How to Inflate the Best Bubbles

Have you ever met a street performer who blows bubbles at a show in a park or at a festival, and all the kids immediately jump, squeal and lose their minds? And then you try to recreate the same scene at home for your kids … and you fail. Don’t worry – not all is doomed yet. You just need science to be on your side. Here are some tips on how to inflate better quality bubbles.

It’s all about breathing

The component that most determines bubble formation is not a stick or even a solution, but the wind speed. As Popular Science reports , mathematicians recently discovered the optimal bubble-blowing formula:

U = √ (5.6 x gamma / rho * R), where U is the wind speed, gamma is the coefficient of surface tension between the two fluids involved, rho is the density of the fluid you are blowing in, and R is the radius of the bubble wand.

If your reaction to it is like mine – a blank stare – you can think of it this way: For a bubble wand with a radius of 1 centimeter, the optimal wind speed is about 8 miles per hour. (For context, as PopSci notes, the average human sneezing speed is about 39 miles per hour.) Of course, you can’t actually measure how fast you blow without fancy tools, so just try blowing at different speeds to see. what works. …

But the decision matters too

For strong bubbles with a beautiful rainbow sheen, use liquid dish soap. These types of soaps are detergents, which means they contain surfactants, and surfactants are important because they lower the surface tension of the water. Less surface tension creates a smoother layer of water, making it harder for the bubble to burst. Adding a stabilizer like white sugar or corn syrup adds strength as well.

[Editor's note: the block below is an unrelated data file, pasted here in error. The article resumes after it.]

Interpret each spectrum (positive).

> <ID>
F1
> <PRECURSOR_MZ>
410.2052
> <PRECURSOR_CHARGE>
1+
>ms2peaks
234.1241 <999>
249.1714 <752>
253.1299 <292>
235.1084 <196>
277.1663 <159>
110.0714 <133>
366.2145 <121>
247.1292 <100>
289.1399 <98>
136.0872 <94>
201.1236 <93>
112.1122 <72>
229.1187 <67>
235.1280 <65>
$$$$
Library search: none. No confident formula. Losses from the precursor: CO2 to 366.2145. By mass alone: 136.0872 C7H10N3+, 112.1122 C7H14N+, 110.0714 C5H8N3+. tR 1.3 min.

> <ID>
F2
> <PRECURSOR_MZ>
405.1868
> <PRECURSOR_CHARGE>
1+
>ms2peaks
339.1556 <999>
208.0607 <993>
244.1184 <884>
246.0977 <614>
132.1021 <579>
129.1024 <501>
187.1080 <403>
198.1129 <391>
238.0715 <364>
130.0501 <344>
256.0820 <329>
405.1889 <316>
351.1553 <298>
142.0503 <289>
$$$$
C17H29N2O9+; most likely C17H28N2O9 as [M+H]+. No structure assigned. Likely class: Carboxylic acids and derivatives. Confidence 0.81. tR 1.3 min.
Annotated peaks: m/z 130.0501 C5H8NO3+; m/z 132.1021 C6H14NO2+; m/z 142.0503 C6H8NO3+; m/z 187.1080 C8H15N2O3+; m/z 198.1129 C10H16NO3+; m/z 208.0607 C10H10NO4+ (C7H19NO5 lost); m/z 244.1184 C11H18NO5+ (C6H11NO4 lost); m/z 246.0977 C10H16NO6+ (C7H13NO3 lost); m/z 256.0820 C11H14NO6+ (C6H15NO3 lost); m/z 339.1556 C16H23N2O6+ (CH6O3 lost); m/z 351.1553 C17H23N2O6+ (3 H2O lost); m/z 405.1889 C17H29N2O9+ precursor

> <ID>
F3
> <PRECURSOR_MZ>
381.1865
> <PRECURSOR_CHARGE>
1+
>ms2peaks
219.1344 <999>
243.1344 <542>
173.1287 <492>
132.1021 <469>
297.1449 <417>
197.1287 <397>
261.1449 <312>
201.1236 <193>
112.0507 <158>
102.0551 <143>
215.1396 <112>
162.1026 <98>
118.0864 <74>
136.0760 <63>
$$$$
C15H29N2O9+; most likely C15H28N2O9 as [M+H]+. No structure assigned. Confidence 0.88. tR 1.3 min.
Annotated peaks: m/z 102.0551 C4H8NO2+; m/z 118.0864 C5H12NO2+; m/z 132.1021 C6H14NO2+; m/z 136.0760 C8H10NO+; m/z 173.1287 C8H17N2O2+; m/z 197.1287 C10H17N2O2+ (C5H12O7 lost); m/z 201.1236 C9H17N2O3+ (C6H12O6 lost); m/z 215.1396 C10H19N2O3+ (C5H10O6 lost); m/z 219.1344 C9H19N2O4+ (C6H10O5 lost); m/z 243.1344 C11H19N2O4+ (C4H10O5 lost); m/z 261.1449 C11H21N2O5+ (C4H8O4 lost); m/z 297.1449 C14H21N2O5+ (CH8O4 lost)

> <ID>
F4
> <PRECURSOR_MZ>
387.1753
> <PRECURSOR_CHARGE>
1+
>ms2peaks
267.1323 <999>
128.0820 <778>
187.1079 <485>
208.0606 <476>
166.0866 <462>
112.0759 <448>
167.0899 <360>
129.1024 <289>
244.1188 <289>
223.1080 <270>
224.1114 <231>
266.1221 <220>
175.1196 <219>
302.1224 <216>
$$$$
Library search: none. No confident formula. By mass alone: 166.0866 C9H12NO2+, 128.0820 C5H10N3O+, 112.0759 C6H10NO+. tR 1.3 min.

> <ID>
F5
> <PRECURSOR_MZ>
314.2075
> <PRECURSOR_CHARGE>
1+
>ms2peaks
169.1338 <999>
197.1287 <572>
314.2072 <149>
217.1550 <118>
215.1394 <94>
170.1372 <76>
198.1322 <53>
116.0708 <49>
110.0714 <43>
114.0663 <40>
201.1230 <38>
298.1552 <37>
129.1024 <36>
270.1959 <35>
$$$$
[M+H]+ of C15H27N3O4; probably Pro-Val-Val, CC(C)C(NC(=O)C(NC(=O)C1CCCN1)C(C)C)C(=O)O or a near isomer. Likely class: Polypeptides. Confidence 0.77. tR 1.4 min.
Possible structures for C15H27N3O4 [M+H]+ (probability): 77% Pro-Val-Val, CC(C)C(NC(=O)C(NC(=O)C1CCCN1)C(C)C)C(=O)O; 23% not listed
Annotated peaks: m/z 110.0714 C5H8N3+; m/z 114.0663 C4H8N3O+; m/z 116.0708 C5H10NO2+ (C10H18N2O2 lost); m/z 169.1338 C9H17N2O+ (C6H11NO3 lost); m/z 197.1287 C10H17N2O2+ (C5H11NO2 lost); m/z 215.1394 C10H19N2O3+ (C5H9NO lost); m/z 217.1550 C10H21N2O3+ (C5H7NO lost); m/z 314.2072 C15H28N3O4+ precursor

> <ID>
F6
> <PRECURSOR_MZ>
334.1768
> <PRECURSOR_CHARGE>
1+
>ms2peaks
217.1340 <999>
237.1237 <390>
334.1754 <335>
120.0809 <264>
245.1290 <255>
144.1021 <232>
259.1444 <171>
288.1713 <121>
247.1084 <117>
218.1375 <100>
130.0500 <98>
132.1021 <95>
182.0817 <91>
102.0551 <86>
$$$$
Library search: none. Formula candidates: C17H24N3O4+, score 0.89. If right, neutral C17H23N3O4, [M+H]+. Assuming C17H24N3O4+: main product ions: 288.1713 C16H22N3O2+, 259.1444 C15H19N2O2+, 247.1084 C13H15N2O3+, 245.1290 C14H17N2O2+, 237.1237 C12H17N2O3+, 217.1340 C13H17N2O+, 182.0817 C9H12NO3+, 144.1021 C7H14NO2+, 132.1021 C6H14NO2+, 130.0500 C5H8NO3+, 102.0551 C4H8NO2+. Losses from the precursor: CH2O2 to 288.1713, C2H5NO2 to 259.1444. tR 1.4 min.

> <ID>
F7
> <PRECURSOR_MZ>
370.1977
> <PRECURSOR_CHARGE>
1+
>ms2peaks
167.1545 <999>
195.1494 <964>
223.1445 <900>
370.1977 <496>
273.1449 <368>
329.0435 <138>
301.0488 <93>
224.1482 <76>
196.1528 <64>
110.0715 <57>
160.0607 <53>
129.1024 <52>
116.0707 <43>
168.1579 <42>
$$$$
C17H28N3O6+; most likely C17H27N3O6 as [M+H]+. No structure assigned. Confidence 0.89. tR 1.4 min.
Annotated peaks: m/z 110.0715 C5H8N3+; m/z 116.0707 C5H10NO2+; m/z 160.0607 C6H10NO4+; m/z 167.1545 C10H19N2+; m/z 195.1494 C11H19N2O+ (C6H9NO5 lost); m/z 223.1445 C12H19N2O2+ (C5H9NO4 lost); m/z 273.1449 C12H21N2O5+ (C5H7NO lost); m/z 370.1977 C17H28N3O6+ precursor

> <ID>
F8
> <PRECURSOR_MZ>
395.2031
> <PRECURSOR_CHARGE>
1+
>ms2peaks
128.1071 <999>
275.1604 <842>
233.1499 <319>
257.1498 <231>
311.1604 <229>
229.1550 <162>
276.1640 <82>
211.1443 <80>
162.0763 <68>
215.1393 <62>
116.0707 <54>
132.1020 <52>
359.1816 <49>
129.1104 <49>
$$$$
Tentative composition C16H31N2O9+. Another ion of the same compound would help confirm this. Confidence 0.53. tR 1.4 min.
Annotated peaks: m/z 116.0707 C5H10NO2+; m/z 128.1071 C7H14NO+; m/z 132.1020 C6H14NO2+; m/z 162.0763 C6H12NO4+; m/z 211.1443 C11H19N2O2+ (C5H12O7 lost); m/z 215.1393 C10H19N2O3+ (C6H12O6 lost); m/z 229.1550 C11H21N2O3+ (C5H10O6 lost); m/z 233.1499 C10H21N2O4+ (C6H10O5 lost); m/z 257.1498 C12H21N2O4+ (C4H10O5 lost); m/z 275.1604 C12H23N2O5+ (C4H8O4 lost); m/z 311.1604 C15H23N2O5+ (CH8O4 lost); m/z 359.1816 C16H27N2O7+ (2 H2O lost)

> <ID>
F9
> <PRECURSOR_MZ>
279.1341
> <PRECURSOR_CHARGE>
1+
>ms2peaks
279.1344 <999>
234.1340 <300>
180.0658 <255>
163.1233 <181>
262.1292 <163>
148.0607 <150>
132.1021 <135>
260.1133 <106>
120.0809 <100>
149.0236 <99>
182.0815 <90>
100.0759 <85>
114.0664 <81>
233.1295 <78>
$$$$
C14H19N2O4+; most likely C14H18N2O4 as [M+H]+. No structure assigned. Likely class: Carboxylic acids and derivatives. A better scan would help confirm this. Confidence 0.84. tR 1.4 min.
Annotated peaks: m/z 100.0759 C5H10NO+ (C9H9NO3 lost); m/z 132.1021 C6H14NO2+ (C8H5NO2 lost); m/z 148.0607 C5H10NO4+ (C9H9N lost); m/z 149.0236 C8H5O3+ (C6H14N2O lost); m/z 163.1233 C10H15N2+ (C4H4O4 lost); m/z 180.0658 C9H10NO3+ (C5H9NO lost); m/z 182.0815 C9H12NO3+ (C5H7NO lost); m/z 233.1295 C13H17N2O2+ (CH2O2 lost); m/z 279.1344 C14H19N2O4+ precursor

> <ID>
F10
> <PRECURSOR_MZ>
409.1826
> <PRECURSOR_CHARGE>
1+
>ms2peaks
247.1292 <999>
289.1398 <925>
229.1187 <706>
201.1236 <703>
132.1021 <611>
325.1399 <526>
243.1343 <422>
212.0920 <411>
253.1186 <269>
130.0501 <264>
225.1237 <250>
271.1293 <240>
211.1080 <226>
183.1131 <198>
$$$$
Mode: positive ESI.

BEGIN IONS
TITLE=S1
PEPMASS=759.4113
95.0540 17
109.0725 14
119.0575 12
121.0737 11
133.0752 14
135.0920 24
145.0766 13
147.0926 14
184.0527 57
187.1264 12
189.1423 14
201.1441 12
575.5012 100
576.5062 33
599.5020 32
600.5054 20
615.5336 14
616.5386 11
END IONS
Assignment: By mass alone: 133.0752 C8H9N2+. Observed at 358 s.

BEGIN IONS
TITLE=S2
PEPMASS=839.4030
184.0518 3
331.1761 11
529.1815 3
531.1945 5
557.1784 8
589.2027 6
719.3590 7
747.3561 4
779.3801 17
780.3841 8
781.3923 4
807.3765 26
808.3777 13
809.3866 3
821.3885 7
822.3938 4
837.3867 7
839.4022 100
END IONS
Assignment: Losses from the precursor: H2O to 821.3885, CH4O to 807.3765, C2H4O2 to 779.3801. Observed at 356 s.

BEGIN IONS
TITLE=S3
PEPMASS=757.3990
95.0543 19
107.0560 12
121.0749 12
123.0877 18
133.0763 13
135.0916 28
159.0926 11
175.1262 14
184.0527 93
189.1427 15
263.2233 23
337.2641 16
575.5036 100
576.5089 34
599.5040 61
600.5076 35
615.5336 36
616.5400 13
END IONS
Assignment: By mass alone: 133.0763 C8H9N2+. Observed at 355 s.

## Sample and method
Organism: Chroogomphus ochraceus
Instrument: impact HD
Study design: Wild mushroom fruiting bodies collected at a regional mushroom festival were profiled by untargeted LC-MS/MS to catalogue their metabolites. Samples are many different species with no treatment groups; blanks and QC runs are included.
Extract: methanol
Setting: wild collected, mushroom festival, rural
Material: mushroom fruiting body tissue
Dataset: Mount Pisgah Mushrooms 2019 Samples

Professional bubble artists such as Melody Youngadjust their solutions based on the environment they are in: in hot, dry atmospheres, bubbles burst faster, as in thin air at high altitudes.

Here is a proven formula used at the shows at the Exploratorium in San Francisco:

  • 2/3 cup Dawn dishwashing soap
  • 1 gallon of water
  • 2-3 tablespoons of glycerin (available at drugstores or chemical stores).

Experiment with different wands

A wand is the least important ingredient for creating bubbles – you can use one that was in the bubble solution, a string such as baking twine to create huge bubbles , a tube cleaner shaped like a circle, or your index and thumb shaped like A. See how Jan demonstrates the finger technique here:

Soak your entire hand in the solution, make an “OK” sign, turn over to one side and start blowing. After you create a bubble, she says, “All you have to do is close this hole and trap this air.” Give it a try and watch your kids explode. Thank you science!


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